Prepregnancy Weight, Gestational Weight Gain, and Risk of Growth Affected Neonates
Journal of Women's Health,

Simas TAM et al. – Efforts to optimize gestational weight gain (GWG) are essential to reducing the proportion of small for gestational age (SGA) and large for gestational age (LGA) neonates, regardless of prepregnancy BMI.

Methods
  • Subjects were a retrospective cohort of 11,203 live birth singletons delivered at 22–44 weeks at a Massachusetts tertiary care center between April 2006 and March 2010.
  • Primary exposure was GWG adherence (inadequate, appropriate, or excessive) based on BMI–specific recommendations. SGA and LGA were defined as <10th and ≥90th percentiles of U.S. population growth curves, respectively.
  • The association between GWG adherence and SGA and LGA was examined in polytomous logistic regression models that estimated adjusted odds ratios (AOR) stratified by prepregnancy weight status, controlling for potential confounders.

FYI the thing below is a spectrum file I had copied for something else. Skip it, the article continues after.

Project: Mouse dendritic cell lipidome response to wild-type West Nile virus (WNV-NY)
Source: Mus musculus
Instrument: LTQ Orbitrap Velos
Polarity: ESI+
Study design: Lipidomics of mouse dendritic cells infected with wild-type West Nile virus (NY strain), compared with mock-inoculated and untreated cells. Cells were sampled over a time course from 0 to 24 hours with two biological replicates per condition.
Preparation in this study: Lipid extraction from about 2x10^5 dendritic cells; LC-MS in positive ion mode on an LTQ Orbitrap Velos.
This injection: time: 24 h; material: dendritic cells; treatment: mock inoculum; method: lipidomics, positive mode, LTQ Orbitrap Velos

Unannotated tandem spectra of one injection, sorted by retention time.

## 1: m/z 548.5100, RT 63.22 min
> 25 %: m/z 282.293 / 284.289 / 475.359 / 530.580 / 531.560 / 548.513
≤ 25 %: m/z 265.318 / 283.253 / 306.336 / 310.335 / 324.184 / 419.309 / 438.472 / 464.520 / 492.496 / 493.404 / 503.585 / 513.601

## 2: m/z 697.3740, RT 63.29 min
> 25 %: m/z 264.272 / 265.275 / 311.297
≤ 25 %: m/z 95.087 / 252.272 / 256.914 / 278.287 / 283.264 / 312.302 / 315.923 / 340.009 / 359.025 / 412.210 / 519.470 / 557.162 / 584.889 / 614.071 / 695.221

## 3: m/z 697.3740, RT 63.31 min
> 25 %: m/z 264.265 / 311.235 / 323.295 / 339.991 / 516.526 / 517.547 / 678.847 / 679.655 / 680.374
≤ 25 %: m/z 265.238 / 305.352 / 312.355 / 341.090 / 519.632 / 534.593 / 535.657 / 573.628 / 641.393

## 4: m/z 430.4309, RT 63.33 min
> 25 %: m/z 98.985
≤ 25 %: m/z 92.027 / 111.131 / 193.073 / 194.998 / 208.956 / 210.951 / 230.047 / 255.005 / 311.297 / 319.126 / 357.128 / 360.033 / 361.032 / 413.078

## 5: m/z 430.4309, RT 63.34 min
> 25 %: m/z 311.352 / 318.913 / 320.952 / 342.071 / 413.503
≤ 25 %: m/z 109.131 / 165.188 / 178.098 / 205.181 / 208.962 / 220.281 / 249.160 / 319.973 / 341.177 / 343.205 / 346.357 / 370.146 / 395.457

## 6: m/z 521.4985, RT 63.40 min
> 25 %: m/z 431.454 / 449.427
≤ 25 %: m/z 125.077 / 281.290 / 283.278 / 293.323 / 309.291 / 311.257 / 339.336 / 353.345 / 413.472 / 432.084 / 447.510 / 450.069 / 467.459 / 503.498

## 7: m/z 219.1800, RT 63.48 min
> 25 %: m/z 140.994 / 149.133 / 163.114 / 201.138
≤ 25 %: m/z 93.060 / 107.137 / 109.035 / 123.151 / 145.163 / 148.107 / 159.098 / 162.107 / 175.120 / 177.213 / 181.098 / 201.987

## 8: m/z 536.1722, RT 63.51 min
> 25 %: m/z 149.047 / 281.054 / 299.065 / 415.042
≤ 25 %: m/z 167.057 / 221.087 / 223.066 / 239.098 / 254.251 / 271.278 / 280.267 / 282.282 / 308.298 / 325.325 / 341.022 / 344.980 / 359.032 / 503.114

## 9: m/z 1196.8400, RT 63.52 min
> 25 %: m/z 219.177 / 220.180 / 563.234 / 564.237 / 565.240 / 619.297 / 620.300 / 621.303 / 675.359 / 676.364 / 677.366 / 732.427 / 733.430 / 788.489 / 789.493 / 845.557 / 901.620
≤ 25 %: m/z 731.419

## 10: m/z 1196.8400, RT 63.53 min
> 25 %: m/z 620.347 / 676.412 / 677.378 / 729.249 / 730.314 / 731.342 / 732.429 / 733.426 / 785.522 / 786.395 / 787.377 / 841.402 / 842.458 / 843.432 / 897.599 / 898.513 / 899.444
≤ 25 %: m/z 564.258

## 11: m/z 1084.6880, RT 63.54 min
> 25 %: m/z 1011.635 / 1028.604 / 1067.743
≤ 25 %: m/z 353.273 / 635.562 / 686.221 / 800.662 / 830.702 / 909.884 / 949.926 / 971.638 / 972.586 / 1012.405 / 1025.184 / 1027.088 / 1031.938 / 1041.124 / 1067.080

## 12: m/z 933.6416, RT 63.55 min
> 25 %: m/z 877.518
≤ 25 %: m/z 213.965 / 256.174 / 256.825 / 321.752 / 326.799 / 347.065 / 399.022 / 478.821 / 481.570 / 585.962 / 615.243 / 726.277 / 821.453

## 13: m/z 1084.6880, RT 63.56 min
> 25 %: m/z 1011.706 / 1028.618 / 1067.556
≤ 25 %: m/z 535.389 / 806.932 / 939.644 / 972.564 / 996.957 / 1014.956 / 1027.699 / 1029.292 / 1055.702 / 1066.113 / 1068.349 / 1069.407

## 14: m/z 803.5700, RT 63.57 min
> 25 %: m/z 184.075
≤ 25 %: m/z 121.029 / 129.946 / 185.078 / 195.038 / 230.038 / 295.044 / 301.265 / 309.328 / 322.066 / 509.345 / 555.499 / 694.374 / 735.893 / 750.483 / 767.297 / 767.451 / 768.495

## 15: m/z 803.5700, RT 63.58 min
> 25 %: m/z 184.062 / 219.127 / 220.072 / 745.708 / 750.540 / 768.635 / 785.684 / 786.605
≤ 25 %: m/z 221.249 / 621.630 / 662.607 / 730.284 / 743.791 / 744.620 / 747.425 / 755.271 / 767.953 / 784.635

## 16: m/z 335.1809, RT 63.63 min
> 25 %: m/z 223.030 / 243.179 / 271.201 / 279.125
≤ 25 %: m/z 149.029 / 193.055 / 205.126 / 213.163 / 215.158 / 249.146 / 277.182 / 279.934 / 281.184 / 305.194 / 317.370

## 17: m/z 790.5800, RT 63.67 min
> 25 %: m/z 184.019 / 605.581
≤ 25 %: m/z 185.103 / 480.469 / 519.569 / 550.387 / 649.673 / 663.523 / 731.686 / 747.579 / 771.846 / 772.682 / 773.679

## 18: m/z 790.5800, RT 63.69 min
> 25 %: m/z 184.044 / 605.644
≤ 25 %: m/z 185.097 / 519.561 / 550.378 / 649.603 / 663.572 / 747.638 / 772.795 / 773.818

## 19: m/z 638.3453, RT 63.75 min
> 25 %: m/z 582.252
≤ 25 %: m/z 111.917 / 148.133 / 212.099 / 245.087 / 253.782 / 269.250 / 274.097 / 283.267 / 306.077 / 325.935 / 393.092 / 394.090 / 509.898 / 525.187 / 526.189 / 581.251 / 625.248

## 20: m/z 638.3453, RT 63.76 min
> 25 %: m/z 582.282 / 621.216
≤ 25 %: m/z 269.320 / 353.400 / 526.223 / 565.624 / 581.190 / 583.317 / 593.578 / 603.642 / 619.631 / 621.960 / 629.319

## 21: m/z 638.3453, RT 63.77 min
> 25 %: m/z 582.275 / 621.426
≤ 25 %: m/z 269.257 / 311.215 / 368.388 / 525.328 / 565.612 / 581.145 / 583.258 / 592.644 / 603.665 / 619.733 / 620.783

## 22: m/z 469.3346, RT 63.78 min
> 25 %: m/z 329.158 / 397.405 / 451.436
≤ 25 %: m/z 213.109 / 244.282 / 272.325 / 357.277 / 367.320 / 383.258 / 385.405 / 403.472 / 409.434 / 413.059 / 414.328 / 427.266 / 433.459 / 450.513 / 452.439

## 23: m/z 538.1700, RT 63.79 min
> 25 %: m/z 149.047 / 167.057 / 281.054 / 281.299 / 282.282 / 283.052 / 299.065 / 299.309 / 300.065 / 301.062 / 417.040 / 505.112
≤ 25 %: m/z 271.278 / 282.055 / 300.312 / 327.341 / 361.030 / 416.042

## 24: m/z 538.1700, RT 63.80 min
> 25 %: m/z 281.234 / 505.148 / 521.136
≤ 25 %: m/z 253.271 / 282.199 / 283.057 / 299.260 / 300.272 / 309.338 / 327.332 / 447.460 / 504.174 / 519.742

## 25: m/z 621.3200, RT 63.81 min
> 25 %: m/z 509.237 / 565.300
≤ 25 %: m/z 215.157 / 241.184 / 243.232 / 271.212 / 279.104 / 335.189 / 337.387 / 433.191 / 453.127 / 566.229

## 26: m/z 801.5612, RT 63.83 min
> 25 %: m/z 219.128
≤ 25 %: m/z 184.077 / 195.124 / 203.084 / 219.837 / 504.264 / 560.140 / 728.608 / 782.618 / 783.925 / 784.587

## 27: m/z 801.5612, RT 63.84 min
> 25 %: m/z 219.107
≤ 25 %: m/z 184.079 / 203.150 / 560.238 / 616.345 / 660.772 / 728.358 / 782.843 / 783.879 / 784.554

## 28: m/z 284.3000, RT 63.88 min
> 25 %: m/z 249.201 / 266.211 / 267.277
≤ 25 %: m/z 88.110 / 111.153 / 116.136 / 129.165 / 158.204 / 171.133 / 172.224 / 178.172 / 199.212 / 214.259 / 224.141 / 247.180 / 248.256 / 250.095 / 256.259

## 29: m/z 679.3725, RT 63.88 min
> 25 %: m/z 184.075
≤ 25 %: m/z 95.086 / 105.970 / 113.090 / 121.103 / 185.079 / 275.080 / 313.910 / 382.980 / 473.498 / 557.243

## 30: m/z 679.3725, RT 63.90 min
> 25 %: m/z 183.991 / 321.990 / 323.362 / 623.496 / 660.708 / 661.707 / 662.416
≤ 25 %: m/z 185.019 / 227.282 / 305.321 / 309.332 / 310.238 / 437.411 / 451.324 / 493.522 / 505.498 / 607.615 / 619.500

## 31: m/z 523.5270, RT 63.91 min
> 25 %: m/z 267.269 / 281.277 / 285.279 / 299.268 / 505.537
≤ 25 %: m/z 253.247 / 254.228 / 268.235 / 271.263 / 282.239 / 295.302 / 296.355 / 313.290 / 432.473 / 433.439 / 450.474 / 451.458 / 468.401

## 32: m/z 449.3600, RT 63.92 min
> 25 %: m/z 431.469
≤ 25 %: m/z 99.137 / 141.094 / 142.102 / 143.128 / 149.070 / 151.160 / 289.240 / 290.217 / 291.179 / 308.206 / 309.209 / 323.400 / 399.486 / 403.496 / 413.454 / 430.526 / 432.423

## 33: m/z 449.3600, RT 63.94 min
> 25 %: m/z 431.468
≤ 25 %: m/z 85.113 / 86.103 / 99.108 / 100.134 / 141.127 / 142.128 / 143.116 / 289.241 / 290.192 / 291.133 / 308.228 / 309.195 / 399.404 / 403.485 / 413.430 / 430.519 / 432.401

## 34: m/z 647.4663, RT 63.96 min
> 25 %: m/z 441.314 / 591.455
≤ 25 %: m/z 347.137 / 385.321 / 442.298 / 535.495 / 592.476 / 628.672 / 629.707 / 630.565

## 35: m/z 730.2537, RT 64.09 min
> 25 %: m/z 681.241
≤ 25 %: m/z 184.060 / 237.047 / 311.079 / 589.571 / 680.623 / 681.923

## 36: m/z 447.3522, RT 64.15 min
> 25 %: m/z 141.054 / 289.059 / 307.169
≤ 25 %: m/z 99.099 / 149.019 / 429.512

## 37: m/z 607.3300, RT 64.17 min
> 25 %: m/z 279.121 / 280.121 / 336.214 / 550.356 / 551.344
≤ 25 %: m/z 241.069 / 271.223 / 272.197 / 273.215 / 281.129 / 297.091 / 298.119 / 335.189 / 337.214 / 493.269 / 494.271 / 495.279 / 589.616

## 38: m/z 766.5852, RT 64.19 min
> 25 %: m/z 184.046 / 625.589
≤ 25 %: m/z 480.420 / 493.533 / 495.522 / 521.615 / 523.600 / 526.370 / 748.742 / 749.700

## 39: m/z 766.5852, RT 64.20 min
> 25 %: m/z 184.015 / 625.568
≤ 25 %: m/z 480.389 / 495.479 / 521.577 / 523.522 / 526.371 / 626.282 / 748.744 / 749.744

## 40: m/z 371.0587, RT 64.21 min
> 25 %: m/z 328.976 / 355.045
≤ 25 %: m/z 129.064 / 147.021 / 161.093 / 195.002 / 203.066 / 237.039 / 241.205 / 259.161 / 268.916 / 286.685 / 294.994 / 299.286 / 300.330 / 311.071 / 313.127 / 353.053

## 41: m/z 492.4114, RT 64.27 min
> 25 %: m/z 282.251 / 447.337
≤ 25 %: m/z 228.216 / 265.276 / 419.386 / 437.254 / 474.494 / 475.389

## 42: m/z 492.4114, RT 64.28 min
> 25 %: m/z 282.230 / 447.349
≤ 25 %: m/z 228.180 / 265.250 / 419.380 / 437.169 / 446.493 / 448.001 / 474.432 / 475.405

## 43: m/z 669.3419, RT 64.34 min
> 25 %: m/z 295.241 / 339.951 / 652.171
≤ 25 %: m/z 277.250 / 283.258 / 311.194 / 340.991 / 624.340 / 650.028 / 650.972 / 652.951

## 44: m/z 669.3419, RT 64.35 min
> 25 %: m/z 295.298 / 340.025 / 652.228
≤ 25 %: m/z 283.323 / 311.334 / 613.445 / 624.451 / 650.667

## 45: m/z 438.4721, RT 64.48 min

Results
  • Before pregnancy, 3.8% of women were underweight, 50.9% were normal weight, 24.6% were overweight, and 20.6% were obese.
  • Seventeen percent had inadequate GWG, and 57.2% had excessive GWG. Neonates were 9.6% SGA and 8.7% LGA.
  • Inadequate GWG was associated with increased odds of SGA (AOR 2.51, 95% confidence interval [CI] 1.31–4.78 for underweight and AOR 1.78, 95% CI 1.42–2.24 for normal weight women) and decreased odds of LGA (AOR 0.5, 95% CI 0.47–0.73 for normal weight and AOR 0.56, 95% CI 0.34–0.90 for obese women).
  • Excessive GWG was associated with decreased odds of SGA (AOR 0.59, 95% CI 0.47–0.73 for normal weight and AOR 0.64, 95% CI 0.47–0.89 for overweight women) and increased odds of LGA (AOR 1.76, 95% CI 1.38–2.24 for normal weight, AOR 2.99, 95% CI 1.92–4.65 for overweight, and AOR 1.55, 95% CI 1.10–2.19 for obese women).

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